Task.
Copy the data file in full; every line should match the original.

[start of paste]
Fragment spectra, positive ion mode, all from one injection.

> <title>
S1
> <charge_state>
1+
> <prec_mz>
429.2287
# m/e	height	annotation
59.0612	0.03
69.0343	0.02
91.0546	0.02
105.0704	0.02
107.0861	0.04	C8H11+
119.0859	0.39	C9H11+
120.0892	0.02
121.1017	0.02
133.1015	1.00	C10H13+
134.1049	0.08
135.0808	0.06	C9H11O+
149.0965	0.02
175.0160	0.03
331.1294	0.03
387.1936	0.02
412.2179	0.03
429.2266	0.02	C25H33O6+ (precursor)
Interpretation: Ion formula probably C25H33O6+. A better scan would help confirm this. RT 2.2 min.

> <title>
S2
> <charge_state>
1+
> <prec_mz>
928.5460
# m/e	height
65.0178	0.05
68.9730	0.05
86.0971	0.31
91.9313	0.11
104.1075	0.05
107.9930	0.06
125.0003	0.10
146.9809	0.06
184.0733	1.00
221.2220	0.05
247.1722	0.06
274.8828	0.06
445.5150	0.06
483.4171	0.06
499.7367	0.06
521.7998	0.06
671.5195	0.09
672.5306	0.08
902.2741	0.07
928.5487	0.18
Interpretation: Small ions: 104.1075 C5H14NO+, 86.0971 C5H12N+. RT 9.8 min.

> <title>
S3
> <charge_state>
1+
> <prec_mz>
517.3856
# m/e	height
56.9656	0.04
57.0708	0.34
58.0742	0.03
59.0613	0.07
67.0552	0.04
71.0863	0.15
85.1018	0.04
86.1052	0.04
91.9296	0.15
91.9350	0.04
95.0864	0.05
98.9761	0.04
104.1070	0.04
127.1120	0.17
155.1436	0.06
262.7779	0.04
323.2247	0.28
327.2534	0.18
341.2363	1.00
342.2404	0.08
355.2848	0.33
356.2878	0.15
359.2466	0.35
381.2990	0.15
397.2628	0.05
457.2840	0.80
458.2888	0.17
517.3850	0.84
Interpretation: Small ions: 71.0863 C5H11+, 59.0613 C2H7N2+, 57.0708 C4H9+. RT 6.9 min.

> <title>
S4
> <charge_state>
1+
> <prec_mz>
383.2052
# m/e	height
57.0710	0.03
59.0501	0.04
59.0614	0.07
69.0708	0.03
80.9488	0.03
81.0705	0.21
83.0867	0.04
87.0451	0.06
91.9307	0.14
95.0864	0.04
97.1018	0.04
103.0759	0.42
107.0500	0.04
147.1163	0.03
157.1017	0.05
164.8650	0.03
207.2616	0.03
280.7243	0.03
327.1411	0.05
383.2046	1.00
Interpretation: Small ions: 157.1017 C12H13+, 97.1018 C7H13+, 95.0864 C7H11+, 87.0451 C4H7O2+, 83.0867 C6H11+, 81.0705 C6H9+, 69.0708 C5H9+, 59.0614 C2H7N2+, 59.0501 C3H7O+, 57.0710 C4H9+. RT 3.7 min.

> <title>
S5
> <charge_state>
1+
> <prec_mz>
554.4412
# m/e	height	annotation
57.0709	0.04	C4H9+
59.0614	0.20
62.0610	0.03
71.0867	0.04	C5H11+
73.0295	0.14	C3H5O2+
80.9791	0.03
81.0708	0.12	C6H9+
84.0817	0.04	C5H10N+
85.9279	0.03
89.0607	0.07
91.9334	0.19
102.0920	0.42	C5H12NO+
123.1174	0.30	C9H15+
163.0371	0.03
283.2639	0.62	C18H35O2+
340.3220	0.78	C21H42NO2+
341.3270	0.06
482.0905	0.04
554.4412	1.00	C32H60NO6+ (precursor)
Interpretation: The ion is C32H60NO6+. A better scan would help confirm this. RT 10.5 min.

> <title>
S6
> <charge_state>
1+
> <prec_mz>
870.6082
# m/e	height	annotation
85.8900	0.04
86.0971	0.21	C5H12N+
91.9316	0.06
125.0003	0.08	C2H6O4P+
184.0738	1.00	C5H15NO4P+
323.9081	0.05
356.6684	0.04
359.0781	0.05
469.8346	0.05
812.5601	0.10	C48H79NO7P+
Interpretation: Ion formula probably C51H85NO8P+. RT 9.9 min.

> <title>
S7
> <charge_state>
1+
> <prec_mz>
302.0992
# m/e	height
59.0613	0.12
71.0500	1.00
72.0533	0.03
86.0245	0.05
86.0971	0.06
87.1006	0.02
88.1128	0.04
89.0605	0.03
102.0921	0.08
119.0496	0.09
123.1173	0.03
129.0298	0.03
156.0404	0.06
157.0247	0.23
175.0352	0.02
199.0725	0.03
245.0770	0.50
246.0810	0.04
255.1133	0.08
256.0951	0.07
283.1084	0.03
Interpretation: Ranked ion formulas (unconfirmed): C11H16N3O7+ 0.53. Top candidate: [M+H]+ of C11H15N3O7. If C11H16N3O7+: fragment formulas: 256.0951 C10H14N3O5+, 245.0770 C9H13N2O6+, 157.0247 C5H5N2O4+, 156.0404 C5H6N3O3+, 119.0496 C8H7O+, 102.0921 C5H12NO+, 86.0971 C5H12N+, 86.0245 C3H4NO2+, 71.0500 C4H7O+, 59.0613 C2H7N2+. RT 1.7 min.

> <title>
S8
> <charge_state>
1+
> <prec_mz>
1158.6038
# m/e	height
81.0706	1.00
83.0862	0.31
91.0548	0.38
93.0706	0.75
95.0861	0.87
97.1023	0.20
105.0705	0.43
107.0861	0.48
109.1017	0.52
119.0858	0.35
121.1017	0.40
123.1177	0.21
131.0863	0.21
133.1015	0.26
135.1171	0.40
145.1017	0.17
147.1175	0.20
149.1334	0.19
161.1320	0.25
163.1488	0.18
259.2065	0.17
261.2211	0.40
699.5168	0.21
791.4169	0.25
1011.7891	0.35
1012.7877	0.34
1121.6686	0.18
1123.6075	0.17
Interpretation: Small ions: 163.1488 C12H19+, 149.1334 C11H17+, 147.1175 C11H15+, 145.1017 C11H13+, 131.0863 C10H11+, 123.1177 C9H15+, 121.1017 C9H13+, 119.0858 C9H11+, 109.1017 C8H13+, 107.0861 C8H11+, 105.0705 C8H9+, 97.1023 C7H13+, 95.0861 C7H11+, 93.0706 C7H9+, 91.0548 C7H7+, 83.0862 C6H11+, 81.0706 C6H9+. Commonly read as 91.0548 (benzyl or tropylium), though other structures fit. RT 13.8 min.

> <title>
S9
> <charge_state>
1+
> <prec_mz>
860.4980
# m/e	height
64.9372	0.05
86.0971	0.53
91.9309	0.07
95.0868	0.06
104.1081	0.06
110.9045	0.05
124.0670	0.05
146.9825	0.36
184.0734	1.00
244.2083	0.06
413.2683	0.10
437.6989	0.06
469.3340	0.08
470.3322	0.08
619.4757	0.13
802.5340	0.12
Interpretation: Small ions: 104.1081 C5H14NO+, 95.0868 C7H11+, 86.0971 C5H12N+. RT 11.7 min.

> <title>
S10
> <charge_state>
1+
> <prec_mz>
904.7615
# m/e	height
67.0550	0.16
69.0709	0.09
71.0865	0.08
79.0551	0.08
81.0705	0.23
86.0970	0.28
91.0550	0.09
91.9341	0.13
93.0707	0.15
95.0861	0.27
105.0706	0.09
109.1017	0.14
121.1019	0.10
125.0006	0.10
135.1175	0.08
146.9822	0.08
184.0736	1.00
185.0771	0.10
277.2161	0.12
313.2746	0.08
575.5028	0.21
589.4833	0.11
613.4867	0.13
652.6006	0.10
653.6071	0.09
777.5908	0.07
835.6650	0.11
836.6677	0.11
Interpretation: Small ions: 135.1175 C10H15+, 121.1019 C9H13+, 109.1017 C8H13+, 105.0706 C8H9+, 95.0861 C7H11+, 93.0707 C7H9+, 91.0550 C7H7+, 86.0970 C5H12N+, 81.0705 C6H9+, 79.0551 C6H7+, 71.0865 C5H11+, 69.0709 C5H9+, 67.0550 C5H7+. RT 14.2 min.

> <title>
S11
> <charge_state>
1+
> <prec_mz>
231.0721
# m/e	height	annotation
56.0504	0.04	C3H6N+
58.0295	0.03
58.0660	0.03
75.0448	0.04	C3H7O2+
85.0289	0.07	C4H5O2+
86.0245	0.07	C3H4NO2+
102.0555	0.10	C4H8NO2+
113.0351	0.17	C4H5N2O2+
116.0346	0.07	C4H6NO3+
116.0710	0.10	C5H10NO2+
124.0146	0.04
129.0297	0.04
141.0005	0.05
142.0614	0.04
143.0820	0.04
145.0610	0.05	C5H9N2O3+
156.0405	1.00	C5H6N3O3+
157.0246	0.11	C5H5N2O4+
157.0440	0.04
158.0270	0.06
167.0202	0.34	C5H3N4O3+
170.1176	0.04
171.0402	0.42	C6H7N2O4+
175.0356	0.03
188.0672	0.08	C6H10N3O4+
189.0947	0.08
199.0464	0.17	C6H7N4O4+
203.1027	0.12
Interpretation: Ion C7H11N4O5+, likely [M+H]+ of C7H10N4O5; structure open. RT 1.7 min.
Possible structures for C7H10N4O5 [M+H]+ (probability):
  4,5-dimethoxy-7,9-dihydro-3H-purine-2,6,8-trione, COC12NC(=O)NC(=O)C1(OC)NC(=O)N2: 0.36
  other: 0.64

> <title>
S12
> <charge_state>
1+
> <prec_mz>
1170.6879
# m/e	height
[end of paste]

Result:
Fragment spectra, positive ion mode, all from one injection.

> <title>
S1
> <charge_state>
1+
> <prec_mz>
429.2287
# m/e	height	annotation
59.0612	0.03
69.0343	0.02
91.0546	0.02
105.0704	0.02
107.0861	0.04	C8H11+
119.0859	0.39	C9H11+
120.0892	0.02
121.1017	0.02
133.1015	1.00	C10H13+
134.1049	0.08
135.0808	0.06	C9H11O+
149.0965	0.02
175.0160	0.03
331.1294	0.03
387.1936	0.02
412.2179	0.03
429.2266	0.02	C25H33O6+ (precursor)
Interpretation: Ion formula probably C25H33O6+. A better scan would help confirm this. RT 2.2 min.

> <title>
S2
> <charge_state>
1+
> <prec_mz>
928.5460
# m/e	height
65.0178	0.05
68.9730	0.05
86.0971	0.31
91.9313	0.11
104.1075	0.05
107.9930	0.06
125.0003	0.10
146.9809	0.06
184.0733	1.00
221.2220	0.05
247.1722	0.06
274.8828	0.06
445.5150	0.06
483.4171	0.06
499.7367	0.06
521.7998	0.06
671.5195	0.09
672.5306	0.08
902.2741	0.07
928.5487	0.18
Interpretation: Small ions: 104.1075 C5H14NO+, 86.0971 C5H12N+. RT 9.8 min.

> <title>
S3
> <charge_state>
1+
> <prec_mz>
517.3856
# m/e	height
56.9656	0.04
57.0708	0.34
58.0742	0.03
59.0613	0.07
67.0552	0.04
71.0863	0.15
85.1018	0.04
86.1052	0.04
91.9296	0.15
91.9350	0.04
95.0864	0.05
98.9761	0.04
104.1070	0.04
127.1120	0.17
155.1436	0.06
262.7779	0.04
323.2247	0.28
327.2534	0.18
341.2363	1.00
342.2404	0.08
355.2848	0.33
356.2878	0.15
359.2466	0.35
381.2990	0.15
397.2628	0.05
457.2840	0.80
458.2888	0.17
517.3850	0.84
Interpretation: Small ions: 71.0863 C5H11+, 59.0613 C2H7N2+, 57.0708 C4H9+. RT 6.9 min.

> <title>
S4
> <charge_state>
1+
> <prec_mz>
383.2052
# m/e	height
57.0710	0.03
59.0501	0.04
59.0614	0.07
69.0708	0.03
80.9488	0.03
81.0705	0.21
83.0867	0.04
87.0451	0.06
91.9307	0.14
95.0864	0.04
97.1018	0.04
103.0759	0.42
107.0500	0.04
147.1163	0.03
157.1017	0.05
164.8650	0.03
207.2616	0.03
280.7243	0.03
327.1411	0.05
383.2046	1.00
Interpretation: Small ions: 157.1017 C12H13+, 97.1018 C7H13+, 95.0864 C7H11+, 87.0451 C4H7O2+, 83.0867 C6H11+, 81.0705 C6H9+, 69.0708 C5H9+, 59.0614 C2H7N2+, 59.0501 C3H7O+, 57.0710 C4H9+. RT 3.7 min.

> <title>
S5
> <charge_state>
1+
> <prec_mz>
554.4412
# m/e	height	annotation
57.0709	0.04	C4H9+
59.0614	0.20
62.0610	0.03
71.0867	0.04	C5H11+
73.0295	0.14	C3H5O2+
80.9791	0.03
81.0708	0.12	C6H9+
84.0817	0.04	C5H10N+
85.9279	0.03
89.0607	0.07
91.9334	0.19
102.0920	0.42	C5H12NO+
123.1174	0.30	C9H15+
163.0371	0.03
283.2639	0.62	C18H35O2+
340.3220	0.78	C21H42NO2+
341.3270	0.06
482.0905	0.04
554.4412	1.00	C32H60NO6+ (precursor)
Interpretation: The ion is C32H60NO6+. A better scan would help confirm this. RT 10.5 min.

> <title>
S6
> <charge_state>
1+
> <prec_mz>
870.6082
# m/e	height	annotation
85.8900	0.04
86.0971	0.21	C5H12N+
91.9316	0.06
125.0003	0.08	C2H6O4P+
184.0738	1.00	C5H15NO4P+
323.9081	0.05
356.6684	0.04
359.0781	0.05
469.8346	0.05
812.5601	0.10	C48H79NO7P+
Interpretation: Ion formula probably C51H85NO8P+. RT 9.9 min.

> <title>
S7
> <charge_state>
1+
> <prec_mz>
302.0992
# m/e	height
59.0613	0.12
71.0500	1.00
72.0533	0.03
86.0245	0.05
86.0971	0.06
87.1006	0.02
88.1128	0.04
89.0605	0.03
102.0921	0.08
119.0496	0.09
123.1173	0.03
129.0298	0.03
156.0404	0.06
157.0247	0.23
175.0352	0.02
199.0725	0.03
245.0770	0.50
246.0810	0.04
255.1133	0.08
256.0951	0.07
283.1084	0.03
Interpretation: Ranked ion formulas (unconfirmed): C11H16N3O7+ 0.53. Top candidate: [M+H]+ of C11H15N3O7. If C11H16N3O7+: fragment formulas: 256.0951 C10H14N3O5+, 245.0770 C9H13N2O6+, 157.0247 C5H5N2O4+, 156.0404 C5H6N3O3+, 119.0496 C8H7O+, 102.0921 C5H12NO+, 86.0971 C5H12N+, 86.0245 C3H4NO2+, 71.0500 C4H7O+, 59.0613 C2H7N2+. RT 1.7 min.

> <title>
S8
> <charge_state>
1+
> <prec_mz>
1158.6038
# m/e	height
81.0706	1.00
83.0862	0.31
91.0548	0.38
93.0706	0.75
95.0861	0.87
97.1023	0.20
105.0705	0.43
107.0861	0.48
109.1017	0.52
119.0858	0.35
121.1017	0.40
123.1177	0.21
131.0863	0.21
133.1015	0.26
135.1171	0.40
145.1017	0.17
147.1175	0.20
149.1334	0.19
161.1320	0.25
163.1488	0.18
259.2065	0.17
261.2211	0.40
699.5168	0.21
791.4169	0.25
1011.7891	0.35
1012.7877	0.34
1121.6686	0.18
1123.6075	0.17
Interpretation: Small ions: 163.1488 C12H19+, 149.1334 C11H17+, 147.1175 C11H15+, 145.1017 C11H13+, 131.0863 C10H11+, 123.1177 C9H15+, 121.1017 C9H13+, 119.0858 C9H11+, 109.1017 C8H13+, 107.0861 C8H11+, 105.0705 C8H9+, 97.1023 C7H13+, 95.0861 C7H11+, 93.0706 C7H9+, 91.0548 C7H7+, 83.0862 C6H11+, 81.0706 C6H9+. Commonly read as 91.0548 (benzyl or tropylium), though other structures fit. RT 13.8 min.

> <title>
S9
> <charge_state>
1+
> <prec_mz>
860.4980
# m/e	height
64.9372	0.05
86.0971	0.53
91.9309	0.07
95.0868	0.06
104.1081	0.06
110.9045	0.05
124.0670	0.05
146.9825	0.36
184.0734	1.00
244.2083	0.06
413.2683	0.10
437.6989	0.06
469.3340	0.08
470.3322	0.08
619.4757	0.13
802.5340	0.12
Interpretation: Small ions: 104.1081 C5H14NO+, 95.0868 C7H11+, 86.0971 C5H12N+. RT 11.7 min.

> <title>
S10
> <charge_state>
1+
> <prec_mz>
904.7615
# m/e	height
67.0550	0.16
69.0709	0.09
71.0865	0.08
79.0551	0.08
81.0705	0.23
86.0970	0.28
91.0550	0.09
91.9341	0.13
93.0707	0.15
95.0861	0.27
105.0706	0.09
109.1017	0.14
121.1019	0.10
125.0006	0.10
135.1175	0.08
146.9822	0.08
184.0736	1.00
185.0771	0.10
277.2161	0.12
313.2746	0.08
575.5028	0.21
589.4833	0.11
613.4867	0.13
652.6006	0.10
653.6071	0.09
777.5908	0.07
835.6650	0.11
836.6677	0.11
Interpretation: Small ions: 135.1175 C10H15+, 121.1019 C9H13+, 109.1017 C8H13+, 105.0706 C8H9+, 95.0861 C7H11+, 93.0707 C7H9+, 91.0550 C7H7+, 86.0970 C5H12N+, 81.0705 C6H9+, 79.0551 C6H7+, 71.0865 C5H11+, 69.0709 C5H9+, 67.0550 C5H7+. RT 14.2 min.

> <title>
S11
> <charge_state>
1+
> <prec_mz>
231.0721
# m/e	height	annotation
56.0504	0.04	C3H6N+
58.0295	0.03
58.0660	0.03
75.0448	0.04	C3H7O2+
85.0289	0.07	C4H5O2+
86.0245	0.07	C3H4NO2+
102.0555	0.10	C4H8NO2+
113.0351	0.17	C4H5N2O2+
116.0346	0.07	C4H6NO3+
116.0710	0.10	C5H10NO2+
124.0146	0.04
129.0297	0.04
141.0005	0.05
142.0614	0.04
143.0820	0.04
145.0610	0.05	C5H9N2O3+
156.0405	1.00	C5H6N3O3+
157.0246	0.11	C5H5N2O4+
157.0440	0.04
158.0270	0.06
167.0202	0.34	C5H3N4O3+
170.1176	0.04
171.0402	0.42	C6H7N2O4+
175.0356	0.03
188.0672	0.08	C6H10N3O4+
189.0947	0.08
199.0464	0.17	C6H7N4O4+
203.1027	0.12
Interpretation: Ion C7H11N4O5+, likely [M+H]+ of C7H10N4O5; structure open. RT 1.7 min.
Possible structures for C7H10N4O5 [M+H]+ (probability):
  4,5-dimethoxy-7,9-dihydro-3H-purine-2,6,8-trione, COC12NC(=O)NC(=O)C1(OC)NC(=O)N2: 0.36
  other: 0.64

> <title>
S12
> <charge_state>
1+
> <prec_mz>
1170.6879
# m/e	height